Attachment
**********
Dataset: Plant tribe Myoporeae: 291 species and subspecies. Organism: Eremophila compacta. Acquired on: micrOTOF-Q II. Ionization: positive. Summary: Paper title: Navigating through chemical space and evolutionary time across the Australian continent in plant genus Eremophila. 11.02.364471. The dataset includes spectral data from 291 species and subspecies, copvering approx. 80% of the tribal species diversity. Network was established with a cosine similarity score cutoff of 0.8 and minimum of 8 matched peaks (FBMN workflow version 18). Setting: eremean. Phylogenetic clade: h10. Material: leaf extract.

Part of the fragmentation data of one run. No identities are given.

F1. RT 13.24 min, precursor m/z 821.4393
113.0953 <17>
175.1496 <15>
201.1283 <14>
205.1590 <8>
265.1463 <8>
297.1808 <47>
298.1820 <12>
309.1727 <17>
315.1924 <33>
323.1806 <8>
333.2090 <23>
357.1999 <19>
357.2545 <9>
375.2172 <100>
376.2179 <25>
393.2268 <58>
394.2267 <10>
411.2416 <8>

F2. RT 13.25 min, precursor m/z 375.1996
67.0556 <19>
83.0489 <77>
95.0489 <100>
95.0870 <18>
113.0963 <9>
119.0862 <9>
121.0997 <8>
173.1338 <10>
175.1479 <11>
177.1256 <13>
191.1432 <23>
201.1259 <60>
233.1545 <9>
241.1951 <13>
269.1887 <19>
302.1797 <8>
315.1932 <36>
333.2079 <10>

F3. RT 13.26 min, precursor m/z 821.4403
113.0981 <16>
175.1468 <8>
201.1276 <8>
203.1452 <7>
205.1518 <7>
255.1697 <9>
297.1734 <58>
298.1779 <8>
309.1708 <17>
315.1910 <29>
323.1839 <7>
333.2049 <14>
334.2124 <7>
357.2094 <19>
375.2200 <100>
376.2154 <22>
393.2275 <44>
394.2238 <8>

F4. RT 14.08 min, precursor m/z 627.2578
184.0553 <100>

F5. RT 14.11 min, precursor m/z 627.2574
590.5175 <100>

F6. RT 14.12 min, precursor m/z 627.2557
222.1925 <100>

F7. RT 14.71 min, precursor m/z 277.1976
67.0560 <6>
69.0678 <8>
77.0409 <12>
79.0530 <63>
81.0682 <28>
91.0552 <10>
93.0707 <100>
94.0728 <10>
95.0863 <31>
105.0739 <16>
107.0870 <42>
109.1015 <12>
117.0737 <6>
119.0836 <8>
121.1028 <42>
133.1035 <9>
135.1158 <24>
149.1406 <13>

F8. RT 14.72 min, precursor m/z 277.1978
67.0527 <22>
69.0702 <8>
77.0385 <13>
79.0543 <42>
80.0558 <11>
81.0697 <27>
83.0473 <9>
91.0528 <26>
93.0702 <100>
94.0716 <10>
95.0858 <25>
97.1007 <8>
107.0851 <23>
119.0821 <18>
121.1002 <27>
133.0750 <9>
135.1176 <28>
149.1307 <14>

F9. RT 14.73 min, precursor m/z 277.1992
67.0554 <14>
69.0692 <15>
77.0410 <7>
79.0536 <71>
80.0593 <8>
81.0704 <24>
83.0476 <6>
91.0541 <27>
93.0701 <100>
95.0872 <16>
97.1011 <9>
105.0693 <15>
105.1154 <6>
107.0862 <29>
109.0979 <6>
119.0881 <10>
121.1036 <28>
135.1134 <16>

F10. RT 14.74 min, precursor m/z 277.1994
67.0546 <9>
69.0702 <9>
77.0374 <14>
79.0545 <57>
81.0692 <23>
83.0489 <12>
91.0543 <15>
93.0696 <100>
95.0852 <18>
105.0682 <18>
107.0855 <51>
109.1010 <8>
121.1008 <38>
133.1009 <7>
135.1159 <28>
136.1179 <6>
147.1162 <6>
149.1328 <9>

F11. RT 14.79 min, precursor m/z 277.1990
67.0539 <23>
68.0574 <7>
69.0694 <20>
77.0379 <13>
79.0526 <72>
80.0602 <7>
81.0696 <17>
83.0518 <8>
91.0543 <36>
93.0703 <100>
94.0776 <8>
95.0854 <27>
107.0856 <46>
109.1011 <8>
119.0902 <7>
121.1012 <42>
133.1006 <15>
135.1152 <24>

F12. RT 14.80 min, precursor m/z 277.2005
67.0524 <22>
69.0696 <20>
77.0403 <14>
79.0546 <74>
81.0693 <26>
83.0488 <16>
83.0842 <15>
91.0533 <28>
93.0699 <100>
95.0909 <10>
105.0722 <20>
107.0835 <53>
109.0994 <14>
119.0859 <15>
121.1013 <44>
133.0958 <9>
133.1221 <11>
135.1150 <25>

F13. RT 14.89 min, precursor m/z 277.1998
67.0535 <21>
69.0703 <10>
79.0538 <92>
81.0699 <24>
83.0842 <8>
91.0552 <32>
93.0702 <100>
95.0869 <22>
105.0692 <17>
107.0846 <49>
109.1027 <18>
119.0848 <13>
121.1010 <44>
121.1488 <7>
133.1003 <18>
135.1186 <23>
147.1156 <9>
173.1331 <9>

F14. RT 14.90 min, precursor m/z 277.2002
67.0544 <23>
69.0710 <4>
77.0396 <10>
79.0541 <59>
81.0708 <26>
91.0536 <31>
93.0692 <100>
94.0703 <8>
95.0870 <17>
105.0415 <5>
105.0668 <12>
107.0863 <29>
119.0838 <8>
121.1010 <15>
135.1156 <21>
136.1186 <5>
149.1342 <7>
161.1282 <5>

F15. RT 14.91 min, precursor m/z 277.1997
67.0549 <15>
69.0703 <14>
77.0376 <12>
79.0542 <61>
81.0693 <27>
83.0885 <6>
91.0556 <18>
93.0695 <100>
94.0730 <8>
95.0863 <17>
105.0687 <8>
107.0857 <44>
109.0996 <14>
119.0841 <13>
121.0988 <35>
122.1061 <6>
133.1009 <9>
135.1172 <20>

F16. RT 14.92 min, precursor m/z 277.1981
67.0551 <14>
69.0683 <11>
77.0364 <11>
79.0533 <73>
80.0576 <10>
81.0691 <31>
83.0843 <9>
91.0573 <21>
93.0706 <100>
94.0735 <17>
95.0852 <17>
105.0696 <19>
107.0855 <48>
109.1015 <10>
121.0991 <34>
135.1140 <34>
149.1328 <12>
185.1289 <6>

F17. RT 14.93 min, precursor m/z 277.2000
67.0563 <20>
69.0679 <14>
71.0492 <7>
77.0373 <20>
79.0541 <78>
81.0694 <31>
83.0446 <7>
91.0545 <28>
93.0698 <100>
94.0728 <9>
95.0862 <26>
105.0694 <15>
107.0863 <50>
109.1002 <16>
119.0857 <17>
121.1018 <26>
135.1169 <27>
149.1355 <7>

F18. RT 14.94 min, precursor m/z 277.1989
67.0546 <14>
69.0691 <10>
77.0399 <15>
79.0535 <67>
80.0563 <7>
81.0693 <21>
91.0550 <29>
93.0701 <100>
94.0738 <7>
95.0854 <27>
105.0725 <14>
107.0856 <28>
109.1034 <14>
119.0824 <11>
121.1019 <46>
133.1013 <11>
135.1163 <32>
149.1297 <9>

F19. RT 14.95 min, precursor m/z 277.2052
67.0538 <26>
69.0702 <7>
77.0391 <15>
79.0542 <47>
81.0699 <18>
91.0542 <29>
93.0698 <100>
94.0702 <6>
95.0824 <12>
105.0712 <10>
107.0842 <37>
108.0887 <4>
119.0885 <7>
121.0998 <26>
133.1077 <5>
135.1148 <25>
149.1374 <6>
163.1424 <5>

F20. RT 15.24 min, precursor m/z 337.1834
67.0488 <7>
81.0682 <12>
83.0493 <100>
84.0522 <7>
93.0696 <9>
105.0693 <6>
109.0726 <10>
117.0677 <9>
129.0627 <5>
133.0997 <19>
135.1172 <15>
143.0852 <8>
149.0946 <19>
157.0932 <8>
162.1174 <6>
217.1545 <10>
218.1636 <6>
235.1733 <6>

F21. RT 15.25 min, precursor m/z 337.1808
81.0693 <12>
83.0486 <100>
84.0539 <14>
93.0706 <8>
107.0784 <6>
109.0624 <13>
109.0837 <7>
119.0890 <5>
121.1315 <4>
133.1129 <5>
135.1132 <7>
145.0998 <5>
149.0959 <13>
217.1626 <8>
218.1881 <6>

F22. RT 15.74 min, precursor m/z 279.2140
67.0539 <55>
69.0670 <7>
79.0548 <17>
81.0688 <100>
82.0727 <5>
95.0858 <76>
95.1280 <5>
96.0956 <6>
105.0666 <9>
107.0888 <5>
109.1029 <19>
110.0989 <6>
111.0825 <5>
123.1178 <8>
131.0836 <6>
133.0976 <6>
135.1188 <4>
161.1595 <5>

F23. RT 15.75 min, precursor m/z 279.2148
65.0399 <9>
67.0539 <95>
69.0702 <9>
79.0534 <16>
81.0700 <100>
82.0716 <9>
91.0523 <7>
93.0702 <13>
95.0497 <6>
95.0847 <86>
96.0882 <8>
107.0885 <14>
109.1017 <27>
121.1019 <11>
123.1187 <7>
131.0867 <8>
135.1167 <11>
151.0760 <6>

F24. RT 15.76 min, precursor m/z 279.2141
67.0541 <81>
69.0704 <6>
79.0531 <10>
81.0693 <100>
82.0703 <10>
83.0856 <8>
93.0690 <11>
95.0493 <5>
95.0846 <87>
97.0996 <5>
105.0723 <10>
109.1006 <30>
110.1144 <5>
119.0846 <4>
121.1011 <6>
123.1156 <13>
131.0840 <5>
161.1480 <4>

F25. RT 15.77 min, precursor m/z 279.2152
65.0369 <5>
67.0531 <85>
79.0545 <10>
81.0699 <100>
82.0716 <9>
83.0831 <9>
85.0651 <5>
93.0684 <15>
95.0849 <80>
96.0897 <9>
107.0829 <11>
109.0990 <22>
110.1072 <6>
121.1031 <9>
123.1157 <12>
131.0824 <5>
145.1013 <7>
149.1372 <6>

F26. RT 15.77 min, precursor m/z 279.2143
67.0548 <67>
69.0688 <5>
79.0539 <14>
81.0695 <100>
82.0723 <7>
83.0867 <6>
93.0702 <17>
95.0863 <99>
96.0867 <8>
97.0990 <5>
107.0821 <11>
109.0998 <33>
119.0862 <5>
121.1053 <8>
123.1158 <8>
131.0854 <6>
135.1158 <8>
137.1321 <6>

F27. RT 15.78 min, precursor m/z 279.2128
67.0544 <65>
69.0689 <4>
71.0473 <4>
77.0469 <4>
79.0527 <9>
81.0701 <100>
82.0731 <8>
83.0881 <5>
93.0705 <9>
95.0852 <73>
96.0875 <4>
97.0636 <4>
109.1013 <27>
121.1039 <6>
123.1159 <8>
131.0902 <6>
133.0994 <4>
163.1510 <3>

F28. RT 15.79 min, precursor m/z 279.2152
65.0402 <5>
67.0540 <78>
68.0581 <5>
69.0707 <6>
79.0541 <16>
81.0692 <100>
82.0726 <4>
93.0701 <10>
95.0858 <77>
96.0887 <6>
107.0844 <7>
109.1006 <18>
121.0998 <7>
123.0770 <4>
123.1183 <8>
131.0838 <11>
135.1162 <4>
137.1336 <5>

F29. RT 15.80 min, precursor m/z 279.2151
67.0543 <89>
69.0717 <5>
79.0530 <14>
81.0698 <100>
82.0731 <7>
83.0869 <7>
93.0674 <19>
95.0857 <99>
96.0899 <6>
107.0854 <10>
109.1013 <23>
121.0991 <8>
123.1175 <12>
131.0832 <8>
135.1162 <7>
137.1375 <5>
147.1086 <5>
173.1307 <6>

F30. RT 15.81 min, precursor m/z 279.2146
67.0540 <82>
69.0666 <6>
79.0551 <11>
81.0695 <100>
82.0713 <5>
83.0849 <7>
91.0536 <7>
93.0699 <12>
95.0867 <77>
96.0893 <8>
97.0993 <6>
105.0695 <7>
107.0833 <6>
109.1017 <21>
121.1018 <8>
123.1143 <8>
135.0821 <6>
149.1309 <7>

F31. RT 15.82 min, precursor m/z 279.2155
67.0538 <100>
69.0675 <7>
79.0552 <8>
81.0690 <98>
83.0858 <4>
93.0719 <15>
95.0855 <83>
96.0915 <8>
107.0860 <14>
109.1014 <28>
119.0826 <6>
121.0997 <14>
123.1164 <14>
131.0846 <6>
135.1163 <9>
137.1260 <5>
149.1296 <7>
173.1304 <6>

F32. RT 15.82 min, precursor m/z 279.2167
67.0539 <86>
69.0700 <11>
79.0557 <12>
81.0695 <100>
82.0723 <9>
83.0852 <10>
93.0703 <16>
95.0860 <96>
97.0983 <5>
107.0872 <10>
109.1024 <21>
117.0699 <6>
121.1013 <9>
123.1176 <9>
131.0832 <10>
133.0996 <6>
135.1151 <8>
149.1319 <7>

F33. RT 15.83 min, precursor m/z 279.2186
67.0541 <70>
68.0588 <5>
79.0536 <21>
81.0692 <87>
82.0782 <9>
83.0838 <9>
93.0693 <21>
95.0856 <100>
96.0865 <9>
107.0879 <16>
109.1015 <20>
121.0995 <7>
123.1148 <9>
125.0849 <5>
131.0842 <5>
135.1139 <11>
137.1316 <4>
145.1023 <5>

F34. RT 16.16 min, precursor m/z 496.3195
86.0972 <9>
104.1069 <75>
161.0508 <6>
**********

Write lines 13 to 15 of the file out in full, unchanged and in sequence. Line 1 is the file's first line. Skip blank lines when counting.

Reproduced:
323.1806 <8>
333.2090 <23>
357.1999 <19>